Negotiating forms, experimenting genres : a study of Kazuo Ishiguro in three novels: the remains of the day, never let me go & the buried giant
Date of Issue2018-01-25
School of Humanities and Social Sciences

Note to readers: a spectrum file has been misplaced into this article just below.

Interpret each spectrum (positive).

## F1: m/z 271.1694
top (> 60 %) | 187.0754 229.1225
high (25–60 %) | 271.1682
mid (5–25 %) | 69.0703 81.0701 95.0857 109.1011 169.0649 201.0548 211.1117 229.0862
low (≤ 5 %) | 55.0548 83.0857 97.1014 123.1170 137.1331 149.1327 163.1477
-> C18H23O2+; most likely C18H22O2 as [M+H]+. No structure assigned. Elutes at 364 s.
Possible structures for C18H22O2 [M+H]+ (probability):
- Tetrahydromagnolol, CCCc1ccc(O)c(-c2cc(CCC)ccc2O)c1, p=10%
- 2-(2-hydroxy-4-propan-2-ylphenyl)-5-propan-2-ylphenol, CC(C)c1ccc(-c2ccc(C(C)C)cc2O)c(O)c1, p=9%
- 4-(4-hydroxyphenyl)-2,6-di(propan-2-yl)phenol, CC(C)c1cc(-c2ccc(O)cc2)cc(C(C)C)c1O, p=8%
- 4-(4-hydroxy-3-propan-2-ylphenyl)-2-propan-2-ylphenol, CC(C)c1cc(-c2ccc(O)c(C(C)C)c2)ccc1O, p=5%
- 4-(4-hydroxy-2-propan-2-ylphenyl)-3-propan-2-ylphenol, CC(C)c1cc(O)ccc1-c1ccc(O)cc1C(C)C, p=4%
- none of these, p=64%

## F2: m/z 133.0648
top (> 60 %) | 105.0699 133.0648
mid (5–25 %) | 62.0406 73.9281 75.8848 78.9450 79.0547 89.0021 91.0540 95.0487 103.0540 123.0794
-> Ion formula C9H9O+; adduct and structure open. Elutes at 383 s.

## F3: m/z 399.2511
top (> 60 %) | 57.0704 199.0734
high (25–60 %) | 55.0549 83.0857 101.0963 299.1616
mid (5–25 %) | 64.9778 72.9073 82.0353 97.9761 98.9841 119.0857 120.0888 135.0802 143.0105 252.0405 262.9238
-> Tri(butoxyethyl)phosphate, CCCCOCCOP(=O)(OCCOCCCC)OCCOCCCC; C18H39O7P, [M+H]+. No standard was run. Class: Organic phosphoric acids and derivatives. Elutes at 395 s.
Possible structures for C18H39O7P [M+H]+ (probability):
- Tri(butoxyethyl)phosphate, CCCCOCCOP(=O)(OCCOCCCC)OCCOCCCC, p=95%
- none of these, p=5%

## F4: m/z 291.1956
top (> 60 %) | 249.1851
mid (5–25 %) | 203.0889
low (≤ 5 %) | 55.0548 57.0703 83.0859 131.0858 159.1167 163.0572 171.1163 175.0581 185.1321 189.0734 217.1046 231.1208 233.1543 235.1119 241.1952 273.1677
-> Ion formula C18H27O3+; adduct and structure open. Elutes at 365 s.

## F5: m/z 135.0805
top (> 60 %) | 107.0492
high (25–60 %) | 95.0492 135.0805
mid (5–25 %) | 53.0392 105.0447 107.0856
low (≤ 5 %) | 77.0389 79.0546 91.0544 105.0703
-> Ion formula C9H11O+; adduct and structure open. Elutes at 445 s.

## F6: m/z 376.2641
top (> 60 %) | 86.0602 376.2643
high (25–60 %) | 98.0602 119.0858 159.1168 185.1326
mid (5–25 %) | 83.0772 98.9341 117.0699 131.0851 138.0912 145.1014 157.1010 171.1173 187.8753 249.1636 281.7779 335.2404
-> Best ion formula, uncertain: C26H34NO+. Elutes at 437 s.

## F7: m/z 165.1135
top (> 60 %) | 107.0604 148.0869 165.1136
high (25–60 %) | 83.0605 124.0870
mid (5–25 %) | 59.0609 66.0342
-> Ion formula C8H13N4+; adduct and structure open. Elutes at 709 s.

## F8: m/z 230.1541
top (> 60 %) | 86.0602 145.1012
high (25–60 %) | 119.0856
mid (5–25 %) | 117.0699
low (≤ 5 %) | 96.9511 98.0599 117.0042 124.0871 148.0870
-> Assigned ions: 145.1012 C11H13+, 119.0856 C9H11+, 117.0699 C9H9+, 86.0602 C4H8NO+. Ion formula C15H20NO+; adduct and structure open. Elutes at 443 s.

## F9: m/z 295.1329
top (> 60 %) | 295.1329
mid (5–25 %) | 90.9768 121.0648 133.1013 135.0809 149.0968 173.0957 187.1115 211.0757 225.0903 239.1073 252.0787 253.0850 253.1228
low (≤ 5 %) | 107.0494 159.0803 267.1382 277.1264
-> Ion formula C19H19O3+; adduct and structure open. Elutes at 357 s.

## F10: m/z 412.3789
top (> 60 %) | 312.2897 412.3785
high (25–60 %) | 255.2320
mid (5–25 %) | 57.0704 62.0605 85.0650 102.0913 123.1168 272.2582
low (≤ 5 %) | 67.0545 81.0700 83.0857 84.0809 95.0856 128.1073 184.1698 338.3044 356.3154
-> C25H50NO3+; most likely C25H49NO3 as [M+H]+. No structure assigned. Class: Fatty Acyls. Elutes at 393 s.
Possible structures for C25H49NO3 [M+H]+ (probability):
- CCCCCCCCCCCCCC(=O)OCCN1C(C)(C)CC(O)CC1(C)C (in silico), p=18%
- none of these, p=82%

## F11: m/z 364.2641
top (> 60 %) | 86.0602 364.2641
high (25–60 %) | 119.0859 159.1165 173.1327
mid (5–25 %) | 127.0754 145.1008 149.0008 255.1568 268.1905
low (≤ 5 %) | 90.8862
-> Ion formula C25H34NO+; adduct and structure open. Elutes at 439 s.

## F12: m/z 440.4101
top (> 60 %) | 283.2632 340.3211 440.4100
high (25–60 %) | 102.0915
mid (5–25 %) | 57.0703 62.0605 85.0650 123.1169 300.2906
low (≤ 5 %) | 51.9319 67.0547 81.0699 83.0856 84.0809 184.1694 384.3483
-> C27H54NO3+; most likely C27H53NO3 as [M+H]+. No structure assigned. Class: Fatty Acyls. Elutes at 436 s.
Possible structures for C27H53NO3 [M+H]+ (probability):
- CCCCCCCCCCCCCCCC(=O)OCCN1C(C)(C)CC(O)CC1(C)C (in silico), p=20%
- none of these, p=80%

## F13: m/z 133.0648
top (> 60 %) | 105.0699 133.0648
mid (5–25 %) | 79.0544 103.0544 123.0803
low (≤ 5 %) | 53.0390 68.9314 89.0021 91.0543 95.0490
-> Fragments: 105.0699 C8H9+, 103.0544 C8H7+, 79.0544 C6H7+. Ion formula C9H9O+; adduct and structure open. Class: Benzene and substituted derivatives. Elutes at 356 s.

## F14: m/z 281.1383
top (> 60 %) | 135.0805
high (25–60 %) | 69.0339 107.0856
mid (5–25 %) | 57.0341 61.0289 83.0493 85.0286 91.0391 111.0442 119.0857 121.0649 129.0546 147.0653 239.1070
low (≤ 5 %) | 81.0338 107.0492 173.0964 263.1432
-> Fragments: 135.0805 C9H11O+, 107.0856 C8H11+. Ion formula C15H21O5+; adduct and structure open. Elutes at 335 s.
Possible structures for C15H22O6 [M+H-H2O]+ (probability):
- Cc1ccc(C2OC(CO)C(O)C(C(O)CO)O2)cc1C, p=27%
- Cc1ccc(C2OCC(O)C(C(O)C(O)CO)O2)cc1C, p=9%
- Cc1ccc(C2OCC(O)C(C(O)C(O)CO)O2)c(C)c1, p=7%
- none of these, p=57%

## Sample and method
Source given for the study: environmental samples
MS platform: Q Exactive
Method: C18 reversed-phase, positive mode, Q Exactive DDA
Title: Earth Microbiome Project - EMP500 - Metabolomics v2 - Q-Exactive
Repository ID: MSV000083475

This dissertation aims to interrogate the genre conventions and stereotypes as employed by British novelist, Kazuo Ishiguro, particularly in the post-war novel of manners, The Remains of the Day, the dystopian sci-fi narrative, Never Let Me Go, and finally, the medieval fantasy romance, The Buried Giant as literary devices. Arguing that instead of simply conforming to the genre-specific stylistic stereotypes of the aforementioned genres, Ishiguro first draws his readers into his stories with the use of these familiar genre cues, and then transgresses them both to create narrative tension and negotiate with his readers his unique viewpoints and beliefs regarding some of his recurring ideas surrounding the human condition: loss, the fragility of human memory and how we cope with them. Ultimately, I hope to demonstrate that as a writer, Ishiguro aims to interrogate the boundaries of not just what he considers to be genres but also fictional narratives.